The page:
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The Relationship between Systems Architecting and Sustained Business Success
Eirik Hole , PhD Student, Stevens Institute of Technology

Today’s business environment is characterized by rapidly evolving markets and market needs, available and emergent technologies as well as business models. This is especially visible in the consumer segment, but just as valid in other commercial domains as well as in the domains of government and defense. Enterprises are challenged to respond to changing needs and new competitor capabilities in ever decreasing development cycles while still maintaining product quality. “Products” are not longer limited to physical packages of hardware and software, but augmented by the provision of end-to-end capabilities and services through innovative business models and partnerships. Technologies are not only evolving rapidly, but are just as rapidly being commoditized, and can not be expected provide a sustained competitive advantage in itself. Many authors including Christensen [2000] and Rechtin [2000], points out the inability of companies to “break” their legacy architectures as a significant contributor to their failure to address business opportunities. The research of Henderson and Clark [1990] attributes this partly to the fact that architectural knowledge on a system level to a large extent is implicitly embedded in an organization and is not brought out “in the open”. This prevents the critical assessment of current system architectures as well as explicit and conscious development of new ones. They point out the stark contrast to how most organizations explicitly handle component-level knowledge. This knowledge is captured in numerous artifacts, aided by mature processes, methods and tools, as well as targeted competence development of employees and clear organizational responsibility. Components often show a track record of smaller and larger innovations to improve their performance and utility.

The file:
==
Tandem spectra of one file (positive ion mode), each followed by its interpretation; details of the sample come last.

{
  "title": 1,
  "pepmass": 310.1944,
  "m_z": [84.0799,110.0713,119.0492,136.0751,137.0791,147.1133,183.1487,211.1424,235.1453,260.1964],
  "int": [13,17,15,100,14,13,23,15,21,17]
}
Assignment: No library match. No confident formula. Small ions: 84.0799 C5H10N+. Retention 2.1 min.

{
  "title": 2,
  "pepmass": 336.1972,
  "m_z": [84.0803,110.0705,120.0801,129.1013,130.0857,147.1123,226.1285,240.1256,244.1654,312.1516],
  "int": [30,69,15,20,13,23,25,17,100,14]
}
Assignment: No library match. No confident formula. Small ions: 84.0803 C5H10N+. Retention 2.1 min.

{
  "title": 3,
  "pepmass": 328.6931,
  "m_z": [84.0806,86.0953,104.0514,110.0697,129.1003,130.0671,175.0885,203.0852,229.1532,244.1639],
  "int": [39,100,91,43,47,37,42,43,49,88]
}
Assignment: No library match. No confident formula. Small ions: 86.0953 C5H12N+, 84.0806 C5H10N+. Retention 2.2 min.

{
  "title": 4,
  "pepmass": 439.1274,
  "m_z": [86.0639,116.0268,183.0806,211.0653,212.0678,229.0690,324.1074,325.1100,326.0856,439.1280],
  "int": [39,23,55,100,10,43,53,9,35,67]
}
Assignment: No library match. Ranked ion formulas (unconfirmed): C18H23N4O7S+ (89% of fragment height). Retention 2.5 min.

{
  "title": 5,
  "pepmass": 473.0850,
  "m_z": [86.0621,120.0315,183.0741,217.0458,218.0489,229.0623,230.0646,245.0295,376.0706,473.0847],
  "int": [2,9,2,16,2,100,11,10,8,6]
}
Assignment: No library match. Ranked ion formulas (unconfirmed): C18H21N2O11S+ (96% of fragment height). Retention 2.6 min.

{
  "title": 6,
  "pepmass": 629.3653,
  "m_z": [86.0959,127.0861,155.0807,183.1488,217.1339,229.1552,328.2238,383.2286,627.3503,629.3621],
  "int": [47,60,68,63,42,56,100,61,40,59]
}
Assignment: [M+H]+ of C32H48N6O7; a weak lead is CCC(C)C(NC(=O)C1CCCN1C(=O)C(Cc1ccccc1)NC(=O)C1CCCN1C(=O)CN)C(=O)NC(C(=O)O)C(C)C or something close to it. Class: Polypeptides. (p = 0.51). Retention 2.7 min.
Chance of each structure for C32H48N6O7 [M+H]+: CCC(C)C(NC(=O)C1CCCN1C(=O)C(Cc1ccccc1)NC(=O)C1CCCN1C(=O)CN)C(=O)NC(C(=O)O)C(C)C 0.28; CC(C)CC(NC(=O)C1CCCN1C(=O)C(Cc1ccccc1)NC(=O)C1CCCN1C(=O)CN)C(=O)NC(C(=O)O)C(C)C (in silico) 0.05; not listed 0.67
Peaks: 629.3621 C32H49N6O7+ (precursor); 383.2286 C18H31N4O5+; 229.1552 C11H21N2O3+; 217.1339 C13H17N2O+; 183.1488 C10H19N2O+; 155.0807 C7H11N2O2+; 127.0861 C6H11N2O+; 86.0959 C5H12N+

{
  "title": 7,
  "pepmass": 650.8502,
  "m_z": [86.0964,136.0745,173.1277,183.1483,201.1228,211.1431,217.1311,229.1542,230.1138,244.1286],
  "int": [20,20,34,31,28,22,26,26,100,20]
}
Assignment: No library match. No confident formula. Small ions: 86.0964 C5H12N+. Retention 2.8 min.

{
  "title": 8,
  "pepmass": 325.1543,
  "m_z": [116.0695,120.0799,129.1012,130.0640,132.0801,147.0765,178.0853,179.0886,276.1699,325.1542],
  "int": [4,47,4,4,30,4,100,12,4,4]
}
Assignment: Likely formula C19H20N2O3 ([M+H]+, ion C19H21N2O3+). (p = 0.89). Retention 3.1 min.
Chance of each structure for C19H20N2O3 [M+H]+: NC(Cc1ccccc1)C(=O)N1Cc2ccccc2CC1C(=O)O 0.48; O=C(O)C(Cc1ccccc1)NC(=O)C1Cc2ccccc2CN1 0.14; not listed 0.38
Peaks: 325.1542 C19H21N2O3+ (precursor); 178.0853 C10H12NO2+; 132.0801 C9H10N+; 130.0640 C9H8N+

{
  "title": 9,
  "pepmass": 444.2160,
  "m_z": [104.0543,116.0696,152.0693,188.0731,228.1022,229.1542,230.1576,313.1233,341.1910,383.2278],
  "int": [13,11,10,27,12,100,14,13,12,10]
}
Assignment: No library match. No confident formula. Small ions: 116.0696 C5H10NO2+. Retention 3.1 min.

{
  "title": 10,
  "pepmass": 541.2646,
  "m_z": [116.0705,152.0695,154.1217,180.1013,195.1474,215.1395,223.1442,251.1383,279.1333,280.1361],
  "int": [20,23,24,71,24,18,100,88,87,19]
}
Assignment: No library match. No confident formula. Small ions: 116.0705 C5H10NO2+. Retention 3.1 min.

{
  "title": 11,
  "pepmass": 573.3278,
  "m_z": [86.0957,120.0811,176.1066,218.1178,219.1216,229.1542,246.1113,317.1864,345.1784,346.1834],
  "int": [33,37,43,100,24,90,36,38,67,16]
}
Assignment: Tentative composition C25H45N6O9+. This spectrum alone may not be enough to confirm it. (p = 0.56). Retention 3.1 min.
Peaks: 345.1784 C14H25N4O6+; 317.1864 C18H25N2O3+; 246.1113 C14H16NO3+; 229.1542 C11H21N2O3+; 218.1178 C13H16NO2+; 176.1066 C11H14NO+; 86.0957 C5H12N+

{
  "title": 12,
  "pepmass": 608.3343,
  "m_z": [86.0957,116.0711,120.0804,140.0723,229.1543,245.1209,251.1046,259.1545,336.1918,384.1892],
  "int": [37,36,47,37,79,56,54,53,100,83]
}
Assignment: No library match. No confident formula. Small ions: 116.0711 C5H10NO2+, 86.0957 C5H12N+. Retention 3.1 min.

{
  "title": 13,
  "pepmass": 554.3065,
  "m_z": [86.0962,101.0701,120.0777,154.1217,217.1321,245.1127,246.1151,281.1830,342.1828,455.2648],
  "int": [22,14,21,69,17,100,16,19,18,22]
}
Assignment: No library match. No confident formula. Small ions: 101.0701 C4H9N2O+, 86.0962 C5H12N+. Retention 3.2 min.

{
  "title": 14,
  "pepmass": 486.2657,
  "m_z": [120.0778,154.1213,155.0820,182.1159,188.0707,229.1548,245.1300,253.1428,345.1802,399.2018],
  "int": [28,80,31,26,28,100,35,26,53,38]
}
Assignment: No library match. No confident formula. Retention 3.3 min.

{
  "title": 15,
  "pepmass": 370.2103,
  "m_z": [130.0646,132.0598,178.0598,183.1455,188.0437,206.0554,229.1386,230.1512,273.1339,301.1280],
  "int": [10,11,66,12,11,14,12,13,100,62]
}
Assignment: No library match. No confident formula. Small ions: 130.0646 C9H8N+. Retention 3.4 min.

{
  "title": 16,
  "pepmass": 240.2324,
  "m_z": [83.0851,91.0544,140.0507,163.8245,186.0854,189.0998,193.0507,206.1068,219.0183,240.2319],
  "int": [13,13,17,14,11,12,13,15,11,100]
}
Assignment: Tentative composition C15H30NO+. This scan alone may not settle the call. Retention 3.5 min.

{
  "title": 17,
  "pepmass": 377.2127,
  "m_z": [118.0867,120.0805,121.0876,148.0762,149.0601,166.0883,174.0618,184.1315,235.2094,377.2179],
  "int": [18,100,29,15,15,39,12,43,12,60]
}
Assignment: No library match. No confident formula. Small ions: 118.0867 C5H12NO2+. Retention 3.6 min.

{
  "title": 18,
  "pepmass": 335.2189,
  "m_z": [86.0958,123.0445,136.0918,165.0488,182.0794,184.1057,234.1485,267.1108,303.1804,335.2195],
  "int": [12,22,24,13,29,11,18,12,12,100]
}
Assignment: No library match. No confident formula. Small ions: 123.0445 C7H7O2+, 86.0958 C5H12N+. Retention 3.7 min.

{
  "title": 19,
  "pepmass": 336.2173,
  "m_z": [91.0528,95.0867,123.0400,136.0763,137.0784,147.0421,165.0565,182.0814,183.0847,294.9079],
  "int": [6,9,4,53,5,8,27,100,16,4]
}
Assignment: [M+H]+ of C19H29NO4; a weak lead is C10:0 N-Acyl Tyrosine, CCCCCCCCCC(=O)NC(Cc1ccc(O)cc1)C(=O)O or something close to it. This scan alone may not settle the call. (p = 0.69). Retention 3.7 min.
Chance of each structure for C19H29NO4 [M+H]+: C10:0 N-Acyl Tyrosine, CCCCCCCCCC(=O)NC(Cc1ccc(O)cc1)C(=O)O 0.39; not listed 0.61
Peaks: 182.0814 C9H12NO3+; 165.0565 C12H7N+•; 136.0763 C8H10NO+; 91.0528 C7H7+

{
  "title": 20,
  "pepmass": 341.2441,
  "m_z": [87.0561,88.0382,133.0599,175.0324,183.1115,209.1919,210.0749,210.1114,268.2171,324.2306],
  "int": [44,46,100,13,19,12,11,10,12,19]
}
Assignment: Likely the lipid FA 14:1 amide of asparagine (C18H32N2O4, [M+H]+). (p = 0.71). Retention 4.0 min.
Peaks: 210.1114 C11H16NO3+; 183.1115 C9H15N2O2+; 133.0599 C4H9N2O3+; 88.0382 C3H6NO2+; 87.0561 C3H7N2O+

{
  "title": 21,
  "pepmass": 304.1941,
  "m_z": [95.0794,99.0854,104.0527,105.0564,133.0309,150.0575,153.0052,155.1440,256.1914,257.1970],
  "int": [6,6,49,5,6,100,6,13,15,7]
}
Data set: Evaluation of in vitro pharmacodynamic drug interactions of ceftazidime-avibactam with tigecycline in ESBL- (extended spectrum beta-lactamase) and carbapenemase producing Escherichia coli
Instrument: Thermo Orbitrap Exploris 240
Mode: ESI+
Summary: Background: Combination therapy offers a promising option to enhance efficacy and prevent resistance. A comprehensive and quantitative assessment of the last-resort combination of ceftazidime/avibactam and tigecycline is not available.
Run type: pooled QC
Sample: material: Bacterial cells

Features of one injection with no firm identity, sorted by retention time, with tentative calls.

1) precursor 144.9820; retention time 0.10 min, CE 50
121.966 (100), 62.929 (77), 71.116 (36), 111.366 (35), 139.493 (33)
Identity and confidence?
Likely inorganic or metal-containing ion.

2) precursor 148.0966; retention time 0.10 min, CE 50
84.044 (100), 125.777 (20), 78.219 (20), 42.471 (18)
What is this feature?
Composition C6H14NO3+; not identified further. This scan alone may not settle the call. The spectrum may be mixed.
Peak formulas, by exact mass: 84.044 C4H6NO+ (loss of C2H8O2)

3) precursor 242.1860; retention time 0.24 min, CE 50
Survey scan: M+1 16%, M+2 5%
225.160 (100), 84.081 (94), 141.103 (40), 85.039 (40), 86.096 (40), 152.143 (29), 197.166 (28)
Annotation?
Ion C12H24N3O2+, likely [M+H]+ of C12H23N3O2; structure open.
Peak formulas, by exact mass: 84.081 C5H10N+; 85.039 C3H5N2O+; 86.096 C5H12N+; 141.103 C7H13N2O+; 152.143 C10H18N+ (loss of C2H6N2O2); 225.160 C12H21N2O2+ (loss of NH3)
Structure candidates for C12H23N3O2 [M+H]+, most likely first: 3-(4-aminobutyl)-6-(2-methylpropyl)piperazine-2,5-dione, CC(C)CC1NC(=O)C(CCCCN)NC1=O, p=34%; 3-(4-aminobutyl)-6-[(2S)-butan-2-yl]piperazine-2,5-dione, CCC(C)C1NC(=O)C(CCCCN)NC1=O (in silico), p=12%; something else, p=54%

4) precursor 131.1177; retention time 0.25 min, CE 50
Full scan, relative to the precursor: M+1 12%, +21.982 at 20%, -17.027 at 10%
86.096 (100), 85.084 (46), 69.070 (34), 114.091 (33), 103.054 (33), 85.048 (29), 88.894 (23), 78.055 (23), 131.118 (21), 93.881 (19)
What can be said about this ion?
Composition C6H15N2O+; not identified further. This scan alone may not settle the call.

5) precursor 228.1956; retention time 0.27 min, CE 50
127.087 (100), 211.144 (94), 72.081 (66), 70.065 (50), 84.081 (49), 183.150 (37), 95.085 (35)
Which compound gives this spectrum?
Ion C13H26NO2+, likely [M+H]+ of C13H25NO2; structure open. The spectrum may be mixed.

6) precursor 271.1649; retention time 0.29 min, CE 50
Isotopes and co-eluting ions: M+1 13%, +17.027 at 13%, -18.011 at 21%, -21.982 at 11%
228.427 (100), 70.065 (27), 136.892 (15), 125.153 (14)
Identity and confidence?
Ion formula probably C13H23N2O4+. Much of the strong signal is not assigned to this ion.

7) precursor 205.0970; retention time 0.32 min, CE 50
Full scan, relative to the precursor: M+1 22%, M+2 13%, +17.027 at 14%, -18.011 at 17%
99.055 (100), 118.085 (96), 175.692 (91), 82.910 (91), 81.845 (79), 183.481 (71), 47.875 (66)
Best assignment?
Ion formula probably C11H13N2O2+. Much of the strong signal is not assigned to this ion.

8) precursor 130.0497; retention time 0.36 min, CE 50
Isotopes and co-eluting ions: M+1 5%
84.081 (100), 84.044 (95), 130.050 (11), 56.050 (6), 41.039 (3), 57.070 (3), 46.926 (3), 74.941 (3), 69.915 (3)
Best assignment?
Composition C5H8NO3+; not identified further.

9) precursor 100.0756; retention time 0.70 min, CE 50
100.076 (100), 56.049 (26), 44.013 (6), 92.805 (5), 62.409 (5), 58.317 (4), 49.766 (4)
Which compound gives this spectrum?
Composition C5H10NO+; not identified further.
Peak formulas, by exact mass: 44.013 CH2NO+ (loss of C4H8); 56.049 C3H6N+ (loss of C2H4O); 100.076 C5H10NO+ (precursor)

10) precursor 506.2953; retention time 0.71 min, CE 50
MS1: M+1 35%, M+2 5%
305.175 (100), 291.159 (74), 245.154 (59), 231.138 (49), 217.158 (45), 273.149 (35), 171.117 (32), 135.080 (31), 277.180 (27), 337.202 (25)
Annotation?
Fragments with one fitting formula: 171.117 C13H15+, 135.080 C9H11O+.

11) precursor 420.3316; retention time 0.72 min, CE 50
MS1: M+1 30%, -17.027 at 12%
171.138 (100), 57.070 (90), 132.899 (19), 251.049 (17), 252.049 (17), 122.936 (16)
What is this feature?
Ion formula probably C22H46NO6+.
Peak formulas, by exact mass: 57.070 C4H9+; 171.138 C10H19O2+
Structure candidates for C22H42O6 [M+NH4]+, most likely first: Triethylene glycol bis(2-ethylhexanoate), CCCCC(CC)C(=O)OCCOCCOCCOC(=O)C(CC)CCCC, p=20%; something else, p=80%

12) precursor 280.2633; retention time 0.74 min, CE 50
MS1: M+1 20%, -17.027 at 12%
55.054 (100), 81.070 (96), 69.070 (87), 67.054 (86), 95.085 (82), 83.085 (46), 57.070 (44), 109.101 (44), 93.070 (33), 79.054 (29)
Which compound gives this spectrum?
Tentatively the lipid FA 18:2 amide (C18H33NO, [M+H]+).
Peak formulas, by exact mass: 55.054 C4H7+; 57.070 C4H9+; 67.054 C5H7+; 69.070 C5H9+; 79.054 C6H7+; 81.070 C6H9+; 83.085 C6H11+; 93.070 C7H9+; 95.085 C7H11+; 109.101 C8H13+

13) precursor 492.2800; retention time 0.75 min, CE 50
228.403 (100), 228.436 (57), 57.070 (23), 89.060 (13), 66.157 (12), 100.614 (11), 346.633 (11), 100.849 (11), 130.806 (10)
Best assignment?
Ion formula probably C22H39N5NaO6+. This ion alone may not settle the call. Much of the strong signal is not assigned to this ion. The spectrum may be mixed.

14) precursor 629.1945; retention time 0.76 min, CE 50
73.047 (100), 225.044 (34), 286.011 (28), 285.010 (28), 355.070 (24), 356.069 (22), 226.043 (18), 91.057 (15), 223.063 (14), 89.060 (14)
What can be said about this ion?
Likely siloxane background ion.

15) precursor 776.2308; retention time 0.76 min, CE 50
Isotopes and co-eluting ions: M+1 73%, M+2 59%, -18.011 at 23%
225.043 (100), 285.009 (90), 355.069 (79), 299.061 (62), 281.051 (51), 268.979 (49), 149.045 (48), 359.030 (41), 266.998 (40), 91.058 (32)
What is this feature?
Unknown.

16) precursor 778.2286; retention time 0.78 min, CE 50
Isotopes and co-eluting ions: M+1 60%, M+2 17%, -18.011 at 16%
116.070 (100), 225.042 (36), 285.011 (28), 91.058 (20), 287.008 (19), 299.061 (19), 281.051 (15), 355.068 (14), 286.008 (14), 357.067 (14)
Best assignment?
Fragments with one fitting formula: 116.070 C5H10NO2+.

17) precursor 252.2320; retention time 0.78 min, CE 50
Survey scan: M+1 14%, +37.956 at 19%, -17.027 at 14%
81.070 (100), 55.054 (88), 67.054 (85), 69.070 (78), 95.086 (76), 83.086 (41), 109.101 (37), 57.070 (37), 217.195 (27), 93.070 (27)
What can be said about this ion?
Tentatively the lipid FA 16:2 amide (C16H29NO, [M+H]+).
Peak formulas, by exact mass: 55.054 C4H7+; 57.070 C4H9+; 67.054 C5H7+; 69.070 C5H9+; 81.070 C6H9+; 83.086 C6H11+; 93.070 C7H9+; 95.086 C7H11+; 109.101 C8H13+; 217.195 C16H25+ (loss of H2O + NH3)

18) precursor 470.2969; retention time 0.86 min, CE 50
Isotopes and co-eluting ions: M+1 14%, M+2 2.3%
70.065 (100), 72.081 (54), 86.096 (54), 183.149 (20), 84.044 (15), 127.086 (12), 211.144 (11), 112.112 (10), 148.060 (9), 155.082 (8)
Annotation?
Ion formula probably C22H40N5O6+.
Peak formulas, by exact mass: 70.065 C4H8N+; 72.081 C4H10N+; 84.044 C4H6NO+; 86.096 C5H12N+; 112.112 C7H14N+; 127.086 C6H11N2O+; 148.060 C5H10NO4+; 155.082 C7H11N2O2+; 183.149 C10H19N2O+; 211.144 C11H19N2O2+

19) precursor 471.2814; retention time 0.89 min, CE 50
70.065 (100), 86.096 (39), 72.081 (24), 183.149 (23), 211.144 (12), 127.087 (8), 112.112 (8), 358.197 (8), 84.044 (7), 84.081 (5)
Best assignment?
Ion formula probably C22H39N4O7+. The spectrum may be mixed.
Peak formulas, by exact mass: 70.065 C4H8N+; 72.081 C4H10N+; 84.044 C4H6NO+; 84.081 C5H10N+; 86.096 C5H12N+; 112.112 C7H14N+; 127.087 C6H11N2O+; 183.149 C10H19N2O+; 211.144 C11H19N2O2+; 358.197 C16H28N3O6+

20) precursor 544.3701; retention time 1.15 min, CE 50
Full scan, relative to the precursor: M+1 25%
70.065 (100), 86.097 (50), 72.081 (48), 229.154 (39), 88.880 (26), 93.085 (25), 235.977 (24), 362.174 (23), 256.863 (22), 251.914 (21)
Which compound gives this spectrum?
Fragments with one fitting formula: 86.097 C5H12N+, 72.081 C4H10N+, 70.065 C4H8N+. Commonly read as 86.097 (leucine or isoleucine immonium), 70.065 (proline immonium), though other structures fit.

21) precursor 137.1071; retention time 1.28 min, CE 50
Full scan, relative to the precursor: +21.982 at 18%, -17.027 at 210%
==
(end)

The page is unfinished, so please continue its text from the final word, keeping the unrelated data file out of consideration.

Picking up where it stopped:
My questions are therefore: Will/does explicit systems architecting with similar knowledge management as at the component level lead to similar results? Can this be an enabling factor for an enterprise to more effectively and efficiently address changes in its business environment? Does companies with explicit architecting practices and active management and use of their architectural knowledge show better business performance over time?

Eirik Hole is currently a PhD Student in Systems Engineering at Stevens Institute of Technology in New Jersey, USA. He received his Dipl.Ing. degree (~Msc) in Aerospace Engineering from the University of Stuttgart in Germany in 1995. Mr. Hole has 8 years of experience working in various systems engineering related positions. He started his career as a Systems Engineer on a new generation missile system program being involved in system specification, overall system design and the planning of major design reviews. He has also worked as a Systems Engineer on other European military programs. Mr. Hole has lately worked as a consultant in the area of applied systems engineering and requirements management as well as on the practical application of SE and RM tools. His consulting experience includes customers from defense as well as the automotive and consumer goods industry in Scandinavia, Central and Southern Europe.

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Content Owner: Eirik Hole | Last Updated: 11 Aug 2005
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